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Tyson Foods recalls about 3,000 pounds of chicken shipped to food service businesses

There have been no confirmed reports of adverse reactions due to consumption of these recalled products.
There have been no confirmed reports of adverse reactions due to consumption of these recalled products. U.S. Department of Agriculture

Tyson Foods Inc. has recalled about 3,120 pounds of frozen breaded chicken products that may be contaminated with blue and clear soft plastic, federal officials announced Friday.

The recalled items were shipped to food services establishments nationwide and are not available for purchase in retail stores, a news release from the U.S. Department of Agriculture’s Food Safety and Inspection Service stated.

The frozen, uncooked and breaded chicken tenderloins were produced on May 17, 2018.

The manufacturer has recalled its 12-pound boxes containing 3-pound plastic bags of uncooked, breaded, original chicken tenderloins with the lot code 1378NLR02. The recalled products are marked with the number “P-746” on the product package.

Tyson Foods told federal officials on Friday that their breading supplier was recalling the breading ingredients due to possible foreign material contamination. There have been no confirmed reports of adverse reactions due to consumption of these products, the release said.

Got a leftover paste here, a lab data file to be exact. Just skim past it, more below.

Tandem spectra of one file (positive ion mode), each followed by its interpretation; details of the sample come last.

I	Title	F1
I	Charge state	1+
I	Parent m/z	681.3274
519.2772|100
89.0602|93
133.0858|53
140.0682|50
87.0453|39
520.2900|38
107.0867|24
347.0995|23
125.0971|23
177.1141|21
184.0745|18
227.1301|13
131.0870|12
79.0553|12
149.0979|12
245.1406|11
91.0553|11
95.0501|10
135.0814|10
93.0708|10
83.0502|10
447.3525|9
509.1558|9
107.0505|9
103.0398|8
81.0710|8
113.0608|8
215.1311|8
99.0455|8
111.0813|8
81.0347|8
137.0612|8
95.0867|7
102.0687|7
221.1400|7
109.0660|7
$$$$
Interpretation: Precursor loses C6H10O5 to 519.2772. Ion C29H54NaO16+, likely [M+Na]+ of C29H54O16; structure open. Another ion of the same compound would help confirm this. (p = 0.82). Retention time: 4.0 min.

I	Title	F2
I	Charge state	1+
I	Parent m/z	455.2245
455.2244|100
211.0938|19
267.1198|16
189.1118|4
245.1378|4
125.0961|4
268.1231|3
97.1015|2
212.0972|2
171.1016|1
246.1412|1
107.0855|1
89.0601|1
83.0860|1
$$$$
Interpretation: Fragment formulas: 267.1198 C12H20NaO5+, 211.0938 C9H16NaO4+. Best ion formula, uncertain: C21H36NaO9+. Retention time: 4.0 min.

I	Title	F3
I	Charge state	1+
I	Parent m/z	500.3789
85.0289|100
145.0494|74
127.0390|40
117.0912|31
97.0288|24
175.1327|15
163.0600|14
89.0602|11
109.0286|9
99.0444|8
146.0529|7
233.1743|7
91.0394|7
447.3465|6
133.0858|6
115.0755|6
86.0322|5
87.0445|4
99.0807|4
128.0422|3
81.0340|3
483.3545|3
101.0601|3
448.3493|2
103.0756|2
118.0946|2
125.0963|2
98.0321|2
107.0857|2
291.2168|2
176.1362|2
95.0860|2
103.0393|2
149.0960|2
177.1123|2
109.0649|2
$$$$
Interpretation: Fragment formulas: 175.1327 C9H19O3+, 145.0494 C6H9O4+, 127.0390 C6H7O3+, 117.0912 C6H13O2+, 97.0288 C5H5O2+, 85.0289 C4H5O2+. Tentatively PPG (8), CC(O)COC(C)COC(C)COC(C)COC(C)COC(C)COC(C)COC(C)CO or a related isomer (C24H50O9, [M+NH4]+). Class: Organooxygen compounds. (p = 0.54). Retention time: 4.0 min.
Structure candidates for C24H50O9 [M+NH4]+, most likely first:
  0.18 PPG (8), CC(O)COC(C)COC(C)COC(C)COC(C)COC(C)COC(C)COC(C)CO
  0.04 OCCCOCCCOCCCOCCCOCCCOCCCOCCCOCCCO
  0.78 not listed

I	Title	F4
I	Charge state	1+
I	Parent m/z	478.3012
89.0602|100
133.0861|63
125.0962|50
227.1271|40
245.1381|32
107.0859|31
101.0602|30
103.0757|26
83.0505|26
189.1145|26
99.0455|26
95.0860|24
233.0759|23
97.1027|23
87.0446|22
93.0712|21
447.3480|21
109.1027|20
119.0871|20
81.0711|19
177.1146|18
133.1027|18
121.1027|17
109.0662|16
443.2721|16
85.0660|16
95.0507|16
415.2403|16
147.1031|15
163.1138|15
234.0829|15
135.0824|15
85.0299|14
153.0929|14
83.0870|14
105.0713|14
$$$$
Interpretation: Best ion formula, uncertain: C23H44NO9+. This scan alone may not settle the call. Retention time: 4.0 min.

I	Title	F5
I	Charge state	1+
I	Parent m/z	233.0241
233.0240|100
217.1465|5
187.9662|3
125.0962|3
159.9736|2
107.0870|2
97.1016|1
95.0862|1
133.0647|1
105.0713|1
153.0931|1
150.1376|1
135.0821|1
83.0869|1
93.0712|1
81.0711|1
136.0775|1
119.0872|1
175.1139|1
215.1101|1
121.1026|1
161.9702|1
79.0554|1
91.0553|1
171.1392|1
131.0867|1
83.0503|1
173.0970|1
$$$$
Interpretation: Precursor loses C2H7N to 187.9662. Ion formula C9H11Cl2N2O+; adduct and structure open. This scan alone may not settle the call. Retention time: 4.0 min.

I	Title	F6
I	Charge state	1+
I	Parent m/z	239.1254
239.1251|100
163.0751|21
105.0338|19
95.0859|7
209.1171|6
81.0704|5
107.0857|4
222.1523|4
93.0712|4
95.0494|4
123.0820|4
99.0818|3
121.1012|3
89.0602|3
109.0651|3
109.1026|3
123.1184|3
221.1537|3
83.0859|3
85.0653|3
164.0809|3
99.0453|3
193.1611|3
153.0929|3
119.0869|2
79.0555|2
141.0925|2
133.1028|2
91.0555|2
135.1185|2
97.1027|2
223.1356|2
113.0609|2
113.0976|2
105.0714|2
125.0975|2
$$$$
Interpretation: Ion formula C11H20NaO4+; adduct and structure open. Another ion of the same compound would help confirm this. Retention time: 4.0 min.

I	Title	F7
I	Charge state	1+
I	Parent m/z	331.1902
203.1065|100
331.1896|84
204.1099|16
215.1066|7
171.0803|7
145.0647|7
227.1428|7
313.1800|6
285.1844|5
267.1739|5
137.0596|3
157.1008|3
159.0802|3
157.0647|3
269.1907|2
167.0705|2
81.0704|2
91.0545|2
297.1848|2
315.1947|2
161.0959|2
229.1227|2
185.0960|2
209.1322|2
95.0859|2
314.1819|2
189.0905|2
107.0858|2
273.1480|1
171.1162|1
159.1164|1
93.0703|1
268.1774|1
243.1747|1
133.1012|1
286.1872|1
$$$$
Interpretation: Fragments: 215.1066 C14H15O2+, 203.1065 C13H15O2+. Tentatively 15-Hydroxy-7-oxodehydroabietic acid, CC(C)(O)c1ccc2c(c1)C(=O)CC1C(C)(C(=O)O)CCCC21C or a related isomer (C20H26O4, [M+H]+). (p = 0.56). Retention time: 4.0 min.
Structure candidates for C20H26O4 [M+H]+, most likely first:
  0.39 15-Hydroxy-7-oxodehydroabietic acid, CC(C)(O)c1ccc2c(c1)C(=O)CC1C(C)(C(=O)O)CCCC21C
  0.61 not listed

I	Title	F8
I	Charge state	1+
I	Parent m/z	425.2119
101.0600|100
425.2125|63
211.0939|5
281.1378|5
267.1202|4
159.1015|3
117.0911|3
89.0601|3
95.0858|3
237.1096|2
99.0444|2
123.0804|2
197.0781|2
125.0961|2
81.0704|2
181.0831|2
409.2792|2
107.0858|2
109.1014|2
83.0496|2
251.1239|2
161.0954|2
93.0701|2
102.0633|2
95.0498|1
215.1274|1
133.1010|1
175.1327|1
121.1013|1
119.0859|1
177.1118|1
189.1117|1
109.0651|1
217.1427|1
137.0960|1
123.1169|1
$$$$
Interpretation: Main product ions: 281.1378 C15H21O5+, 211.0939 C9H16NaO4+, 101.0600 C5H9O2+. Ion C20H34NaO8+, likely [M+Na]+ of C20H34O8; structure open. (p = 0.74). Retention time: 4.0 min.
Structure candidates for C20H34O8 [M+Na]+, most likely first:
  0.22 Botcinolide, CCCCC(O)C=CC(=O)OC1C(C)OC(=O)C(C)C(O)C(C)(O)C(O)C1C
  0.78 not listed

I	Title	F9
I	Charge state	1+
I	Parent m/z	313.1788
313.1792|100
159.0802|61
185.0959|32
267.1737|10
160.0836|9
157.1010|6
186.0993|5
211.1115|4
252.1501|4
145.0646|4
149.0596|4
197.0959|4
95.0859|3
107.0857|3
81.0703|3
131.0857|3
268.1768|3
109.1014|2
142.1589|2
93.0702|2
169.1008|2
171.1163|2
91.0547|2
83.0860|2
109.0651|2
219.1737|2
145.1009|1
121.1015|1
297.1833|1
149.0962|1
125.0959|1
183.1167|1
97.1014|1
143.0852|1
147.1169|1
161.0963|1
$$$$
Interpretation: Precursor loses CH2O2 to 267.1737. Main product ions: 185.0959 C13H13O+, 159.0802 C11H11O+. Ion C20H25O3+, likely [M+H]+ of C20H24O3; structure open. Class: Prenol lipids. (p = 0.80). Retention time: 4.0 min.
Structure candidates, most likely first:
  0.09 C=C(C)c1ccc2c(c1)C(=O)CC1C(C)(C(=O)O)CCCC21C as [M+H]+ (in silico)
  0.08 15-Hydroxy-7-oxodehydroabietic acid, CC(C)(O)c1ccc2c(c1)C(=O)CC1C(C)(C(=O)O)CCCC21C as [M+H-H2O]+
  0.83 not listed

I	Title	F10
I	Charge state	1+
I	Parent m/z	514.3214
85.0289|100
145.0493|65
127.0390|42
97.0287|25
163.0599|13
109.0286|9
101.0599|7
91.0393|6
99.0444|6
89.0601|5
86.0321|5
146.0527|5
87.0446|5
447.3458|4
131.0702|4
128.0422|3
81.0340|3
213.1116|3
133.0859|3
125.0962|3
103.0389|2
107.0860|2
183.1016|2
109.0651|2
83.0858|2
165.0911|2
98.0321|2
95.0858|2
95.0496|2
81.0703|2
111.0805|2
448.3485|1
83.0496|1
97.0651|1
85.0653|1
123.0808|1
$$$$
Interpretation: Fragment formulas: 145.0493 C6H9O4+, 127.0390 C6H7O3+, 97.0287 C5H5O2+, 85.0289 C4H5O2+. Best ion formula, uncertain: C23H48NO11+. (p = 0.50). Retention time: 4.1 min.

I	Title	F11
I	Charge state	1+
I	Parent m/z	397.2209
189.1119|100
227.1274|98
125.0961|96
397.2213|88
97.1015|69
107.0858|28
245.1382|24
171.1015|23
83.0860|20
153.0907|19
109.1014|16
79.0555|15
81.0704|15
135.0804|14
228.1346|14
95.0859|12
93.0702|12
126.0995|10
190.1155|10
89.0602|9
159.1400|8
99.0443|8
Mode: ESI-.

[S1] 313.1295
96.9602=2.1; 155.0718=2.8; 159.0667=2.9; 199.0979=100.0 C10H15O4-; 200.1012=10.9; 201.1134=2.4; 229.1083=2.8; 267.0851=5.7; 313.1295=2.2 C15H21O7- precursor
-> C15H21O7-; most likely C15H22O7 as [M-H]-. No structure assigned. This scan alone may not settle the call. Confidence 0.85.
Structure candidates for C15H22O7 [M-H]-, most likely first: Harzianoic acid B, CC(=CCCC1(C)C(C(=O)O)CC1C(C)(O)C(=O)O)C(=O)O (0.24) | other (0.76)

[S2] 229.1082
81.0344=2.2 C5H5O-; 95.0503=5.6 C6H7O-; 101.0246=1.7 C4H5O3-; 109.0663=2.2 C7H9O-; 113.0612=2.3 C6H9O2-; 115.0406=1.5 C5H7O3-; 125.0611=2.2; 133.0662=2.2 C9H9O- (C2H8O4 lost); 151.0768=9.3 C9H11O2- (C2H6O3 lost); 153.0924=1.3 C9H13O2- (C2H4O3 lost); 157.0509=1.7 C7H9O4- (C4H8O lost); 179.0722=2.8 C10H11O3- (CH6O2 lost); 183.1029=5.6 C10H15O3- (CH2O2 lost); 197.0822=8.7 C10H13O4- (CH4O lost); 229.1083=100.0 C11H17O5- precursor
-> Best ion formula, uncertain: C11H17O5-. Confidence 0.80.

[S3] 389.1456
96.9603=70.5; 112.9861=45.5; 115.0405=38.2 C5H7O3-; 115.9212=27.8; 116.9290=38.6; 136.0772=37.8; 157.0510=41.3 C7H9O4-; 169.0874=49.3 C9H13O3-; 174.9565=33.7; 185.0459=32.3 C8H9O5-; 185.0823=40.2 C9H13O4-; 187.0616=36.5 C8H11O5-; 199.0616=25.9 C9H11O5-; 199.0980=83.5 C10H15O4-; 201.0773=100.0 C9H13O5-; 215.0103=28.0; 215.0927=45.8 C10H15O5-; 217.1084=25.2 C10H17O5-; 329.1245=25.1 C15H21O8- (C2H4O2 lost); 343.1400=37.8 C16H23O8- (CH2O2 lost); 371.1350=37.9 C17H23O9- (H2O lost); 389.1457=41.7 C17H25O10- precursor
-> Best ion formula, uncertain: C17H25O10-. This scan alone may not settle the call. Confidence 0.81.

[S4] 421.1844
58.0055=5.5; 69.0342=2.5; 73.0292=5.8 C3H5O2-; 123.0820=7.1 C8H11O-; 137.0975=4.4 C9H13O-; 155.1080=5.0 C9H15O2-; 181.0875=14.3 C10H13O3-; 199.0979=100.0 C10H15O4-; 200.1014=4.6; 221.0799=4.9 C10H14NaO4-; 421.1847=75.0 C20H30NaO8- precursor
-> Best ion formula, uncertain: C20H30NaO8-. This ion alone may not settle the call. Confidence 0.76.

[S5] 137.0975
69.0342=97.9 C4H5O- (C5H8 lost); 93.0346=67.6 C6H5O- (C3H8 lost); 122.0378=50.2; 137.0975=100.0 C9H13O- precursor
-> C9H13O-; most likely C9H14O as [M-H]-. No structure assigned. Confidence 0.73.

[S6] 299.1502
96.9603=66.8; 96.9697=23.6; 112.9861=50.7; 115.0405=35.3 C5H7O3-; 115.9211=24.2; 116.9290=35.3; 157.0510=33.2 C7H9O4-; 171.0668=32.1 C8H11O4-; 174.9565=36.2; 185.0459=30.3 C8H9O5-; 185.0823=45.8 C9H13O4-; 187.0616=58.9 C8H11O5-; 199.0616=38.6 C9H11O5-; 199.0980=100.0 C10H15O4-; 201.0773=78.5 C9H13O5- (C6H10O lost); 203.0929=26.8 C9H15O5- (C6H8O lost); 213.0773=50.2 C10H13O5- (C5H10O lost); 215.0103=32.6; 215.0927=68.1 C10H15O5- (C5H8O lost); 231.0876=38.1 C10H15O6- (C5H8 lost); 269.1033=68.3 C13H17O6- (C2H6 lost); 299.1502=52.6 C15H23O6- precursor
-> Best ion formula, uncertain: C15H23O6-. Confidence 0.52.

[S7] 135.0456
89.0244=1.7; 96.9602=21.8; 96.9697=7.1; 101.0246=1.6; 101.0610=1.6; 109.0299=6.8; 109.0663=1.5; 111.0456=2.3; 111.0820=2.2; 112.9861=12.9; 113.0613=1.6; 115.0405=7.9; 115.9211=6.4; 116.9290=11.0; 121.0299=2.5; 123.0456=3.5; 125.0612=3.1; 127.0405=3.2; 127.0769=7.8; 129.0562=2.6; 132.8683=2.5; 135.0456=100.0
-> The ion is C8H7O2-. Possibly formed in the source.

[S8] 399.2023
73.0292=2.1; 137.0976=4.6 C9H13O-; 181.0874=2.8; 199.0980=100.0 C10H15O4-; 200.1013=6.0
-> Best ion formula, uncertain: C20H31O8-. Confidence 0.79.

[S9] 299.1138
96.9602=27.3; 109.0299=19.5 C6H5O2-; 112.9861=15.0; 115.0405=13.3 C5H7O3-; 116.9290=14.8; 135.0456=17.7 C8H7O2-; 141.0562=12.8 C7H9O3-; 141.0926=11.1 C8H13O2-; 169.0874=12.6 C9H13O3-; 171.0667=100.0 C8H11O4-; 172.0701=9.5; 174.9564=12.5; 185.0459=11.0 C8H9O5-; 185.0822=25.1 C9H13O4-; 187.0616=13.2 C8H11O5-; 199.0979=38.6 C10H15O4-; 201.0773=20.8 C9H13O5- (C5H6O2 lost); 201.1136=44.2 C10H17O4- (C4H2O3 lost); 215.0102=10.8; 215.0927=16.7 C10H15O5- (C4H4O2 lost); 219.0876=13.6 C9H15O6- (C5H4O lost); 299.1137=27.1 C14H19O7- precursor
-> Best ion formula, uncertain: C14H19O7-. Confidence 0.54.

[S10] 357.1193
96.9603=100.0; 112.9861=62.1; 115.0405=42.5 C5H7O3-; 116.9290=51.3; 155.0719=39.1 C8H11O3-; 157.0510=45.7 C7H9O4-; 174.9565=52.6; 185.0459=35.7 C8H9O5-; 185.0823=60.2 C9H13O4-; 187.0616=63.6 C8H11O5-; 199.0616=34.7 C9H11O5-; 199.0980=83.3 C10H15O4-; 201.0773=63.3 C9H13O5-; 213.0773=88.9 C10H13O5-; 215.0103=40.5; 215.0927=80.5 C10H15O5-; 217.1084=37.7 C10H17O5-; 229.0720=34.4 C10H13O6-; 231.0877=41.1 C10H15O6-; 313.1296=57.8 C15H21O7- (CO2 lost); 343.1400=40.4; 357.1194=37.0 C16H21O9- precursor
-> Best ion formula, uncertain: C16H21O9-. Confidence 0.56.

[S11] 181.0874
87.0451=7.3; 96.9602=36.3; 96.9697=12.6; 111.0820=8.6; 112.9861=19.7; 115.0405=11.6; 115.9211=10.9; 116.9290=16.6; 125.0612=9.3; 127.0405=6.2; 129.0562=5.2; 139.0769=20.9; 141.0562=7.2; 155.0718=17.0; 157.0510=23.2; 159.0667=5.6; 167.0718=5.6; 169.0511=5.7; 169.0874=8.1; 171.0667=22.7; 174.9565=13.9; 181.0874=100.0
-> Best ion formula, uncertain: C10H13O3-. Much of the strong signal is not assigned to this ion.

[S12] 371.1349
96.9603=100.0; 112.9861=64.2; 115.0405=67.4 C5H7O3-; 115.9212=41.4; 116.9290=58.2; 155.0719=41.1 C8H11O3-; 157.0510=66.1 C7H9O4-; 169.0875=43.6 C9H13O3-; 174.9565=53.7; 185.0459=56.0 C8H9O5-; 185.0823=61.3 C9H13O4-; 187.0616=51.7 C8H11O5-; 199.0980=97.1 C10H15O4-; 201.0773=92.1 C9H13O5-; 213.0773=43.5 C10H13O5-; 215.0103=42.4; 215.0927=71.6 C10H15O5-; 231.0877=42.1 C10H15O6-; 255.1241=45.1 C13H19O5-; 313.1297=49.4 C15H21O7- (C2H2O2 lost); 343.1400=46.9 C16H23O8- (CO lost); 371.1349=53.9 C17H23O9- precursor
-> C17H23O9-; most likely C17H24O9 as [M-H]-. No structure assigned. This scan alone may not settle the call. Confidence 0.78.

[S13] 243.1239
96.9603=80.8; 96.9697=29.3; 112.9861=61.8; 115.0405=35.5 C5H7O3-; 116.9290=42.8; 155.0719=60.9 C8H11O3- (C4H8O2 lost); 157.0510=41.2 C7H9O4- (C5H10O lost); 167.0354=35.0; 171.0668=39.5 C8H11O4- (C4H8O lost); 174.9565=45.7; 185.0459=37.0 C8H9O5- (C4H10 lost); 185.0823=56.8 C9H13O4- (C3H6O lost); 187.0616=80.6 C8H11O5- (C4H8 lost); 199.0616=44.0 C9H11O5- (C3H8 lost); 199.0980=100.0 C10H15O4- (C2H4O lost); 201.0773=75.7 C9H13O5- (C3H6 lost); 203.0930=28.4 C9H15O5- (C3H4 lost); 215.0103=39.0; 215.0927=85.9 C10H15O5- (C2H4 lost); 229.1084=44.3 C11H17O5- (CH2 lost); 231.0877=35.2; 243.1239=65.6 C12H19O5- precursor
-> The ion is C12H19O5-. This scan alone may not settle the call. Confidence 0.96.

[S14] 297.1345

Anyone concerned about an injury or illness from eating these products should contact a healthcare provider. Federal officials are concerned that some product may be frozen and in freezers at food service institutions and could be served.

Food service institutions that have purchased these products are urged to throw the products away and not serve them.

Consumers with food safety questions can "Ask Karen," the government's virtual representative available 24 hours a day at AskKaren.gov or via smartphone at m.askkaren.gov

Mitch Mitchell: 817-390-7752, @mitchmitchel3

There are reportedly less than 2,000 cases per year of listeria in the United States, but it has the highest fatality and hospitalization rates among food-borne illnesses.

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